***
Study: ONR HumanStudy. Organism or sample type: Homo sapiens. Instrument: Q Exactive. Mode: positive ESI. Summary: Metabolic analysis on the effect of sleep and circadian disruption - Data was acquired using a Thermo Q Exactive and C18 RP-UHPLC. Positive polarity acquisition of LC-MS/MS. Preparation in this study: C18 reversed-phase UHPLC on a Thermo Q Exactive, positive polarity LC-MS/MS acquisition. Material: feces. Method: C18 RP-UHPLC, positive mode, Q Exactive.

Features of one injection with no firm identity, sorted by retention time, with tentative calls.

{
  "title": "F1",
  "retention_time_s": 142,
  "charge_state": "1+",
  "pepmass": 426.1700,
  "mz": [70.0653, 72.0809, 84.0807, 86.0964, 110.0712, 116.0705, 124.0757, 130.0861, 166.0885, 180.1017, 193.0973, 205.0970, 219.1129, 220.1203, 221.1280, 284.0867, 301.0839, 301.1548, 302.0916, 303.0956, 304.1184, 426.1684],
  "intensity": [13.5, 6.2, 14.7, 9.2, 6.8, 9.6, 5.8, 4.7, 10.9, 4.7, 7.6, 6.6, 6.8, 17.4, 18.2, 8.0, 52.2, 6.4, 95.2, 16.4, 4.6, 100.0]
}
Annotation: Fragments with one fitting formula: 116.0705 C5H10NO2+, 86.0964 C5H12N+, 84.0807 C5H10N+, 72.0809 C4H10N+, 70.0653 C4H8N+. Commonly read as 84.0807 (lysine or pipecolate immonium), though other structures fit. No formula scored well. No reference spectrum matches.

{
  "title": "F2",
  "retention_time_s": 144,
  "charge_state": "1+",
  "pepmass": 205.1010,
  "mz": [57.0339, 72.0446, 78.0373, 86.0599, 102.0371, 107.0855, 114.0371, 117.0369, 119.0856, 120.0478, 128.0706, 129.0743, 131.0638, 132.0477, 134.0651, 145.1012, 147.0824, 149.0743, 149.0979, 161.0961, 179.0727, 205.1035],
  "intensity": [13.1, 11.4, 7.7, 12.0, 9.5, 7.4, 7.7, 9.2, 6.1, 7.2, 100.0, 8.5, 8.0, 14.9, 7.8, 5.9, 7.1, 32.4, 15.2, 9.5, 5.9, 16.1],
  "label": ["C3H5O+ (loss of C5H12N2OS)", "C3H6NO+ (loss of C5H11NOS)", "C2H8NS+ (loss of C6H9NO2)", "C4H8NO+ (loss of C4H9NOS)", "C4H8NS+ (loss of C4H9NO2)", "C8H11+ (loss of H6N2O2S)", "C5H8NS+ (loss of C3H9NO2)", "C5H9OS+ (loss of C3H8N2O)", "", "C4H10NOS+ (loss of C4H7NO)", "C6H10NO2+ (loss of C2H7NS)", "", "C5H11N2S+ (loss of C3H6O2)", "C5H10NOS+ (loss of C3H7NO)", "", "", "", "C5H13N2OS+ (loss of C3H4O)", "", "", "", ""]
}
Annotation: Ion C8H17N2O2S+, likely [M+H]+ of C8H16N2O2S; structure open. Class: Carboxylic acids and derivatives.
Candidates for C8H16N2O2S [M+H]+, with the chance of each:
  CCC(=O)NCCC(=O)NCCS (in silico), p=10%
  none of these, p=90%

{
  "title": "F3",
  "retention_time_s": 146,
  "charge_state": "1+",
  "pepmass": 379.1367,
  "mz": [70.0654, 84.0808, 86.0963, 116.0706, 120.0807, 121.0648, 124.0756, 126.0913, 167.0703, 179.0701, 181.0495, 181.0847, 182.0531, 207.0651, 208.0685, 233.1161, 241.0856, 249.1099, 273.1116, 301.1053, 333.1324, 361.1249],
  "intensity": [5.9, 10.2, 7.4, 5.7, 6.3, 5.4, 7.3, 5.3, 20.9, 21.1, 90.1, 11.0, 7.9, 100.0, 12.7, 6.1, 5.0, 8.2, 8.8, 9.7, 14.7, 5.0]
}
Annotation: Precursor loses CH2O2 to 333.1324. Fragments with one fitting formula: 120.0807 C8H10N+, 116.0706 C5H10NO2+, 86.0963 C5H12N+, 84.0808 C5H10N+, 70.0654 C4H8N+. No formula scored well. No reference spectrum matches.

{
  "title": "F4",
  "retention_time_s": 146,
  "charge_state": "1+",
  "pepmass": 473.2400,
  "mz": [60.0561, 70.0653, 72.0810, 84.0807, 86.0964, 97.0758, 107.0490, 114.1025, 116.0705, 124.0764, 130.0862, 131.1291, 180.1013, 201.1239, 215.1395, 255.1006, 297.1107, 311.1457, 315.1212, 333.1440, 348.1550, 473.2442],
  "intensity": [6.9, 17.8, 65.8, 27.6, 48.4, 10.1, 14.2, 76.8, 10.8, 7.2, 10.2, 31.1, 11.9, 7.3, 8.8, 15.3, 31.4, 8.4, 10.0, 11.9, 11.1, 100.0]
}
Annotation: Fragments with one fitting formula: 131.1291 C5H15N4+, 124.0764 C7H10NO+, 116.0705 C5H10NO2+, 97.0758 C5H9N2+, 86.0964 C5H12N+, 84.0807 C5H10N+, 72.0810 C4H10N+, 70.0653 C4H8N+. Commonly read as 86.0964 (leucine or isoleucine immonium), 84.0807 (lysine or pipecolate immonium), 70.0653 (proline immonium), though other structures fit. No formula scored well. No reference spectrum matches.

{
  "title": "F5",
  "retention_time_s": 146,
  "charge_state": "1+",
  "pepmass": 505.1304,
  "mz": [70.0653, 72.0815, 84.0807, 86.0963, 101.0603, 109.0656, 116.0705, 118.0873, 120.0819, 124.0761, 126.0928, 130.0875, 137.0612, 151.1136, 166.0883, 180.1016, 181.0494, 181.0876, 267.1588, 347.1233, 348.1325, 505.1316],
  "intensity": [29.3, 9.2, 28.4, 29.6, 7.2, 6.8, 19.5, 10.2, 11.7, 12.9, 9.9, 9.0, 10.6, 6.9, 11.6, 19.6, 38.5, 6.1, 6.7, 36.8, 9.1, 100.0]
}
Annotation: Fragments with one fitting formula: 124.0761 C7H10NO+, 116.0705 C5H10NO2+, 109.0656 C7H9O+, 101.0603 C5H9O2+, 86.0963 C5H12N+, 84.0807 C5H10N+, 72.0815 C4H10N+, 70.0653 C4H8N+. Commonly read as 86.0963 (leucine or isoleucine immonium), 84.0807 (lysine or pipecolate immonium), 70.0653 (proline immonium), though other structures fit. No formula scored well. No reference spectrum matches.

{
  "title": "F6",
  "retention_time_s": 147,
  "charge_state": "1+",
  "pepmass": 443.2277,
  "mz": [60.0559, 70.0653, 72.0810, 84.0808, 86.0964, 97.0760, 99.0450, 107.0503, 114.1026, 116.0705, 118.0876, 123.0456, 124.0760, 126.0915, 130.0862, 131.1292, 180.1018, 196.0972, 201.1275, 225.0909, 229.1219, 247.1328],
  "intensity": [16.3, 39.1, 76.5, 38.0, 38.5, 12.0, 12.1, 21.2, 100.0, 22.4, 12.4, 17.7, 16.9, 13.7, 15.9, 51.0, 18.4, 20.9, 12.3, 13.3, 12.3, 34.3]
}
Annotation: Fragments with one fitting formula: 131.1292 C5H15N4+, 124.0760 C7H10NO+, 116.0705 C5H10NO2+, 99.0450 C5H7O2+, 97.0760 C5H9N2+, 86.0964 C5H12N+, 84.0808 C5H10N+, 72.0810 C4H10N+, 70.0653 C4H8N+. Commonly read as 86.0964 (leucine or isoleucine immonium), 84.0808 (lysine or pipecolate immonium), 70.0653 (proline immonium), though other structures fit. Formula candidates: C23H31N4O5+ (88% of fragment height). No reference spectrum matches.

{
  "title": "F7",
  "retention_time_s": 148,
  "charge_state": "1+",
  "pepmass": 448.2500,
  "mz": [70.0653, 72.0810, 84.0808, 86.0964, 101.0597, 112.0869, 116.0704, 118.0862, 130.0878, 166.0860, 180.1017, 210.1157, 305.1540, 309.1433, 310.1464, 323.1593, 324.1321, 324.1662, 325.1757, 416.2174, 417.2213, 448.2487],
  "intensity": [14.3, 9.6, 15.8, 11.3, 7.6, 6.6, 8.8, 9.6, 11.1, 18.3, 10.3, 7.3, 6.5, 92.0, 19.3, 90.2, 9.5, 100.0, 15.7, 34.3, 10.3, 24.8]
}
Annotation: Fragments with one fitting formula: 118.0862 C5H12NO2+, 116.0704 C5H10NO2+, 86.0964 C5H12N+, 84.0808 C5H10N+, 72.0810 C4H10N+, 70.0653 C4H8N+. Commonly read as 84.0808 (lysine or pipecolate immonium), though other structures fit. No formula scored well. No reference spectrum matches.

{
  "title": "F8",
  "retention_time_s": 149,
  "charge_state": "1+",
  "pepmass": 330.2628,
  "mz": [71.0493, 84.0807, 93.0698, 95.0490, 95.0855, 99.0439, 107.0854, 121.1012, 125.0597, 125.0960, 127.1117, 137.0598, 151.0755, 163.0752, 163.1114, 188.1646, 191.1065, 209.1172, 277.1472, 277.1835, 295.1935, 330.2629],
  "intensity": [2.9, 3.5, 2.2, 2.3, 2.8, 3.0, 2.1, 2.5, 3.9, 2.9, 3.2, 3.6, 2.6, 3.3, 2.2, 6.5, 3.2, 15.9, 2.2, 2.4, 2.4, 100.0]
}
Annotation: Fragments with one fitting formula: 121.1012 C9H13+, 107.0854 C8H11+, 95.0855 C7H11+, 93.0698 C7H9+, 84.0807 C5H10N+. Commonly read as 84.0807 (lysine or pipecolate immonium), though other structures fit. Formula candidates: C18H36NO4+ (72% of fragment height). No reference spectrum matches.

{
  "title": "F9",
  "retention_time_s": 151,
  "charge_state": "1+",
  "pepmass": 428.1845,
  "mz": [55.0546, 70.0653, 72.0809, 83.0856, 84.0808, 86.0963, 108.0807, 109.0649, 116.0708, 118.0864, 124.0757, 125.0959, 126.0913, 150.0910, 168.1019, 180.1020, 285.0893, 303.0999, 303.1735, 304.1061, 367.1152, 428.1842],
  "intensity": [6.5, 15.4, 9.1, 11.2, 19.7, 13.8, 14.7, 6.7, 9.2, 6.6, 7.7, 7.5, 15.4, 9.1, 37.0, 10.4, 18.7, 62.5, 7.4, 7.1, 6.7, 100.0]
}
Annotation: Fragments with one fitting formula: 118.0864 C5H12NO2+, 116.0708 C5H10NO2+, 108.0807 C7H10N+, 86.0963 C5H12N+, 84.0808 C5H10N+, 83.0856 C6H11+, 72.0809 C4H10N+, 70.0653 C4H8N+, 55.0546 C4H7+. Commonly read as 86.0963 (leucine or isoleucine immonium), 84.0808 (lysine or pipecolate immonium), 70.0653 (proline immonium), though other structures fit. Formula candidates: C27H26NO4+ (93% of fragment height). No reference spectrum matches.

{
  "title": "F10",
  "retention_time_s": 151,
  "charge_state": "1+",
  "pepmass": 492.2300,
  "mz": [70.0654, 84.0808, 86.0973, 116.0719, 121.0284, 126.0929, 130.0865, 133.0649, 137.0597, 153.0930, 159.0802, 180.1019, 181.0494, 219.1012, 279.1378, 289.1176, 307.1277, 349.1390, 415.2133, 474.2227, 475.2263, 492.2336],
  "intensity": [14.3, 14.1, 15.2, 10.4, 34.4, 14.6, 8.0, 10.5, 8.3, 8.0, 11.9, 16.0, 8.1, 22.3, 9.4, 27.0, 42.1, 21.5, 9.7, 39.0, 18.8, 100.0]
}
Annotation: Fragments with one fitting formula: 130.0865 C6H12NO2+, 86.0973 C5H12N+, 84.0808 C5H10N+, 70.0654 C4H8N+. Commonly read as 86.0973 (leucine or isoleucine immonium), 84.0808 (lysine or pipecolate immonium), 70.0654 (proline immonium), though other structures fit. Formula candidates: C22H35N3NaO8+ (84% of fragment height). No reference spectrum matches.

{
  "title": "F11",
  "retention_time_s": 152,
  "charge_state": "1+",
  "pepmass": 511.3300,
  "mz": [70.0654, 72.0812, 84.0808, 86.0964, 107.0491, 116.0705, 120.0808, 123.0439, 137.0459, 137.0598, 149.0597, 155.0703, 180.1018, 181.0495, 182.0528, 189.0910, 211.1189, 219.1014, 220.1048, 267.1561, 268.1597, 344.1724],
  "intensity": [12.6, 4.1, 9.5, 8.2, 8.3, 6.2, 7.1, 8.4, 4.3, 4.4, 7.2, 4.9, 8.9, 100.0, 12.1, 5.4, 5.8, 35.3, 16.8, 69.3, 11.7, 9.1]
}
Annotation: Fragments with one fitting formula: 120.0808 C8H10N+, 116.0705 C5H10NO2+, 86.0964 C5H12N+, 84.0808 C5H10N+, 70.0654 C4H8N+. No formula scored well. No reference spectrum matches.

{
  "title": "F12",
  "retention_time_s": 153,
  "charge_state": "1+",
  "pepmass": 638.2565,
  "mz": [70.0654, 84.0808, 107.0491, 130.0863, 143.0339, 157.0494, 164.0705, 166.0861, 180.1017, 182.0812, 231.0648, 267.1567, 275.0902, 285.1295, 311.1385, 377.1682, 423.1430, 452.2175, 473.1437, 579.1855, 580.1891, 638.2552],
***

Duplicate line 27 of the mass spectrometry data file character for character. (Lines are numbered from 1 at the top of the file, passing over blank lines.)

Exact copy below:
  "retention_time_s": 146,